Both groups had elevated creatine kinase and soreness immediately after performing the exercise. Those who took curcumin reported less soreness 48 and 72 hours after the exercise, even though there was no difference in creatine kinase levels between the two groups. The participants’ erythrocyte sedimentation rate was elevated immediately after the exercise, but the levels were within normal limits with little difference between the two groups. Those who took curcumin performed better on the vertical jump over time, but the placebo group saw decrements in the performance of this test.
These findings suggest that curcumin reduces soreness and helps maintain muscular power following plyometric exercise.
Link to study abstract.
Caffeine consumption during pregnancy alters neurodevelopment in the fetal brain.
Caffeine is a bioactive compound widely consumed in beverages, foods, and dietary supplements. Current guidelines recommend that women limit caffeine during pregnancy to 200 milligrams (roughly the amount in a 12-ounce serving) per day. Findings from a new study suggest that caffeine consumption during pregnancy alters neurodevelopment in the fetal brain.
During pregnancy, caffeine crosses the placenta and passes into the fetus and amniotic fluid. Maternal caffeine metabolism decreases during pregnancy, extending the half-life of the compound in the mother’s bloodstream to as much as 18 hours by the end of pregnancy. The placenta and fetus lack the necessary enzymes to metabolize caffeine, so fetal exposure is proportional to maternal intake.
The authors of the study analyzed structural MRI data from more than 9,100 children between the ages of nine and 10 years old who were enrolled in the Adolescent Brain Cognitive Development (ABCD) Study. Of particular interest to the researchers were the brain’s white matter tracts – the organized bundles of axons that connect one part of the brain to another. They assessed the effects of caffeine exposure on cognitive measures (working memory, task efficiency) and psychopathology measures (externalization, internalization, somatization, and neurodevelopment).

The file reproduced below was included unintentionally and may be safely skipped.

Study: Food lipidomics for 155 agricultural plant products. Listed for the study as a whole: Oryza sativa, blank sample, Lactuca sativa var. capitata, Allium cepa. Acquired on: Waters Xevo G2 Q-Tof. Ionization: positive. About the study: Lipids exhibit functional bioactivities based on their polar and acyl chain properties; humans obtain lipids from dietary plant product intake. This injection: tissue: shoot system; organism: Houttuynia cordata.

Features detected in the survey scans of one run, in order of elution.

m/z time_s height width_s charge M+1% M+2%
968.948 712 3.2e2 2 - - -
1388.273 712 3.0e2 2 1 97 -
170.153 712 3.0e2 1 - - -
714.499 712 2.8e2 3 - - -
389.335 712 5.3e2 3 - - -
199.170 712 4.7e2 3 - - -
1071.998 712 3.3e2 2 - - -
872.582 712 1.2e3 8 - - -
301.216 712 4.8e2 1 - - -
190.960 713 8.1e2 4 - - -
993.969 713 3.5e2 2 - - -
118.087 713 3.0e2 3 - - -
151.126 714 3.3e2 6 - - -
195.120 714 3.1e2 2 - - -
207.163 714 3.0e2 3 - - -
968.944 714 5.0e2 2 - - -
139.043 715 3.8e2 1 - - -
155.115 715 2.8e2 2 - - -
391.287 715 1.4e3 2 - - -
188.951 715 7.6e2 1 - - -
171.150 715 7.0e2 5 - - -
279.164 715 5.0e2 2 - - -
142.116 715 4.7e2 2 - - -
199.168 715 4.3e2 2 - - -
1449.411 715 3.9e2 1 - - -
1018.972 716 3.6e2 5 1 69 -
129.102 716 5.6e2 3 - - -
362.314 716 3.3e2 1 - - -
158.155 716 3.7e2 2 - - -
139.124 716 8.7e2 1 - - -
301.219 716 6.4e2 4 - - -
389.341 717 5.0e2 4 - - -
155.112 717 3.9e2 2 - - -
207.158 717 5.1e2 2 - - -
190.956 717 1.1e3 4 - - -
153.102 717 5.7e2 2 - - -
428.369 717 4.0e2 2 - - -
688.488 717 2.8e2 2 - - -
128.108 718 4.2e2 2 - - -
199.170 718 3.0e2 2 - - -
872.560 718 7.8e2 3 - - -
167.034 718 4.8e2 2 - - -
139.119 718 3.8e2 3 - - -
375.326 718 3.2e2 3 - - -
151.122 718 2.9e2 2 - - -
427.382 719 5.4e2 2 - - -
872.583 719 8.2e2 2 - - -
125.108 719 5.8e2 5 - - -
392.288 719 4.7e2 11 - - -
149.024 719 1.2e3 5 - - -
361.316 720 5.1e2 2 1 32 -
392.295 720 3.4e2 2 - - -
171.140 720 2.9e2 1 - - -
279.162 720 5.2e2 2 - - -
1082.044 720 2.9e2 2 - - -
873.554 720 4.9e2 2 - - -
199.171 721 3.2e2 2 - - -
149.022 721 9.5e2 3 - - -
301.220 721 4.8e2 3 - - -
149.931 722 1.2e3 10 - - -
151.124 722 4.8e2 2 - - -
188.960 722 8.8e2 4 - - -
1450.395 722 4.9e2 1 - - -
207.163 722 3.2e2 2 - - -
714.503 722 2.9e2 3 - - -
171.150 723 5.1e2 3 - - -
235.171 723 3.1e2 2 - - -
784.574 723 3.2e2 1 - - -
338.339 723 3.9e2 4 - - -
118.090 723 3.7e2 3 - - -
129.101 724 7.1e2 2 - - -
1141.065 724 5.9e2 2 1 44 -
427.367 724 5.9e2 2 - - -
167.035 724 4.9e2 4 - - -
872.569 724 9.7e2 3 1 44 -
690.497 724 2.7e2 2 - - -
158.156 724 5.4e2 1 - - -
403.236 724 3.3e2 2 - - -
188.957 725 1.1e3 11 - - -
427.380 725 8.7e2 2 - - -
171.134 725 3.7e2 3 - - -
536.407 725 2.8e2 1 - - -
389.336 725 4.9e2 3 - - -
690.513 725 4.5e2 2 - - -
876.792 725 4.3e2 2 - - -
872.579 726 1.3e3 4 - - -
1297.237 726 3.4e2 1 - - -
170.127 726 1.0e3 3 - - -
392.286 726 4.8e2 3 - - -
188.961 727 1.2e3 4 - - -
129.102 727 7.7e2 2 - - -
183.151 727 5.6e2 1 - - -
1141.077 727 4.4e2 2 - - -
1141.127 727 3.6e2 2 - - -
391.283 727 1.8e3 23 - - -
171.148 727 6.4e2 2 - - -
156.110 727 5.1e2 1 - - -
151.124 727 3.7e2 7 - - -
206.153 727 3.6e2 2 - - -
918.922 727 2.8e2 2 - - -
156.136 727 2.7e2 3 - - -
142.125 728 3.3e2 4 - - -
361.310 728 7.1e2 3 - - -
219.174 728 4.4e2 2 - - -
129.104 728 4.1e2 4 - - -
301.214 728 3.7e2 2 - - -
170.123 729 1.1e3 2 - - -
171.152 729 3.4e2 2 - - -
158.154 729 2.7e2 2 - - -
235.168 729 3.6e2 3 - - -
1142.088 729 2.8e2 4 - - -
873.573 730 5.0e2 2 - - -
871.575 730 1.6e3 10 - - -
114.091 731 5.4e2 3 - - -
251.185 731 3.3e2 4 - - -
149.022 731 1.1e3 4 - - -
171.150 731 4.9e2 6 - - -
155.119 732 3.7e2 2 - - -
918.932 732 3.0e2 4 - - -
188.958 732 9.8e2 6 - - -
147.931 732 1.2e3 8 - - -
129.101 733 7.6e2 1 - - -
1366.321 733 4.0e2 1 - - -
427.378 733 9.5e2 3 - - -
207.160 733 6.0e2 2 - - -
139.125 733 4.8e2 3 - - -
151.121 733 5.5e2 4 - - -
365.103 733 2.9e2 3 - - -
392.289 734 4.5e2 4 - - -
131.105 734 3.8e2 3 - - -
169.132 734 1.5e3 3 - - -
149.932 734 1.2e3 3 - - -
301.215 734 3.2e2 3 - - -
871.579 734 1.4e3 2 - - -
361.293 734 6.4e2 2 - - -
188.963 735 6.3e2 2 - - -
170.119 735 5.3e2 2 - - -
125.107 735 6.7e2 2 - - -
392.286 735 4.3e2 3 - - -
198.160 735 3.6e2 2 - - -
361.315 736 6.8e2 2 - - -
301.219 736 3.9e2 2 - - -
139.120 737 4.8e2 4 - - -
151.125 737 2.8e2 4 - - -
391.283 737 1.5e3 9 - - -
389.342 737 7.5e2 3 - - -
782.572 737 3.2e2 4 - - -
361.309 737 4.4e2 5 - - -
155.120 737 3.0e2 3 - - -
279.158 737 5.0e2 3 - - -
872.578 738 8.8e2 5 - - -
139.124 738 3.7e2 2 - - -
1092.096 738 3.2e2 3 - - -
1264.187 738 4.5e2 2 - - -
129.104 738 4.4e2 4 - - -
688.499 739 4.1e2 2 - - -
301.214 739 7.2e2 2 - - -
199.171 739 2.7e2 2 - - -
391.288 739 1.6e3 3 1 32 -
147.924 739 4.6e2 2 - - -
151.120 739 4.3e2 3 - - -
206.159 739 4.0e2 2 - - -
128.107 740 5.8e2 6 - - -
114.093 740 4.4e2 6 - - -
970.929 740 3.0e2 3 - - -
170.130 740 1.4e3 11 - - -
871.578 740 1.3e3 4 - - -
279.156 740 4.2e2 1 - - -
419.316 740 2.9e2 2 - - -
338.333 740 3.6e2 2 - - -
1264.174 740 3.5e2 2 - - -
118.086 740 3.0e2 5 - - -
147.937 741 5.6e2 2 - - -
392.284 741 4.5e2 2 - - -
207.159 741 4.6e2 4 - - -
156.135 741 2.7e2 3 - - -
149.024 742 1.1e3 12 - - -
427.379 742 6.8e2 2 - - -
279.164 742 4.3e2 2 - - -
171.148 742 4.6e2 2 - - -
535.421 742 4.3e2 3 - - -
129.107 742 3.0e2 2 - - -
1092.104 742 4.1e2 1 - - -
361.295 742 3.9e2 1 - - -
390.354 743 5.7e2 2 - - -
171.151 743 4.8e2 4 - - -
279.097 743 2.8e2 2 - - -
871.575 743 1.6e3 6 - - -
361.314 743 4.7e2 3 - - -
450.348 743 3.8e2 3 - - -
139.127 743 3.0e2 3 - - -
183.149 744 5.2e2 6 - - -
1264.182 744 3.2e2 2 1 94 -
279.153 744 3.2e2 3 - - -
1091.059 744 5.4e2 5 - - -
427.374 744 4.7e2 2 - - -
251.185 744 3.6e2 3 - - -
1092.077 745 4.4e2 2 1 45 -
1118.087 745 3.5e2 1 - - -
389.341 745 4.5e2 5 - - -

They found that roughly half of the children were exposed to caffeine during their mothers’ pregnancies. Those who were exposed to caffeine exhibited alterations in the microstructure of the inferior fronto-occipital fasciculus (tracts associated with language processing and goal-oriented behavior) and the corticospinal tract of the left hemisphere (tracts associated with motor activity). The children who were exposed to caffeine also exhibited worse outcomes in terms of psychopathology, but their cognitive function was unaffected.
These findings suggest that caffeine exposure during pregnancy leads to neurodevelopmental problems due to microstructural alterations in the brain.
Link to study abstract.
Eating fish rich in omega-3 fatty acids reduces risk of asthma in some children.
Asthma is a respiratory condition characterized by narrowed airways and difficulty breathing. It commonly manifests in early childhood and affects more than 339 million people worldwide. Findings from a new study suggest that dietary intake of omega-3 fatty acids among children who carry a common variant in the fatty acid desaturase gene reduces the risk of developing asthma.
Fatty acid desaturase is an enzyme that drives the biosynthesis of mono- and polyunsaturated fatty acids in the body. Impairments in the expression and activity of fatty acid desaturases drives many pathological conditions.
The authors of the study analyzed data from healthy male and female children enrolled in the Avon Longitudinal Study of Parents and Children, a prospective birth cohort study conducted in England. They assessed dietary intake of omega-3 fatty acids from fish via food frequency questionnaires when the children were 7 years old and collected information about the incidence of asthma among the children when they were 11 and 14 years old. They duplicated their analysis in the Swedish BAMSE birth cohort.
The authors of the study found no links between intake of omega-3 fatty acids from fish and the incidence of asthma in the full group of children. But when they looked at the subset of children who carried a variant in the fatty acid desaturase gene, they found that high intake of omega-3 fatty acids from fish reduced the risk of developing asthma 51 percent. These findings were replicated in the BAMSE cohort.
These findings suggest that dietary intake of fish rich in omega-3 fatty acids during childhood reduces the risk of developing asthma among children who carry a genetic variant of an enzyme involved in fatty acid synthesis. The authors of the study cautioned that their study was observational and did not identify any causes to explain the relationship.
Link to study abstract.
Restoring immune cell metabolism reduces inflammation and slows cognitive decline in mice.
Aging involves the collective physiological, functional, and mental changes that accrue in a biological organism over time. A key driver of aging is inflammation, which affects multiple organs, including the brain. Findings from a new study demonstrate that altering prostaglandin E2 signaling in macrophages reduces inflammation and slows cognitive decline in mice.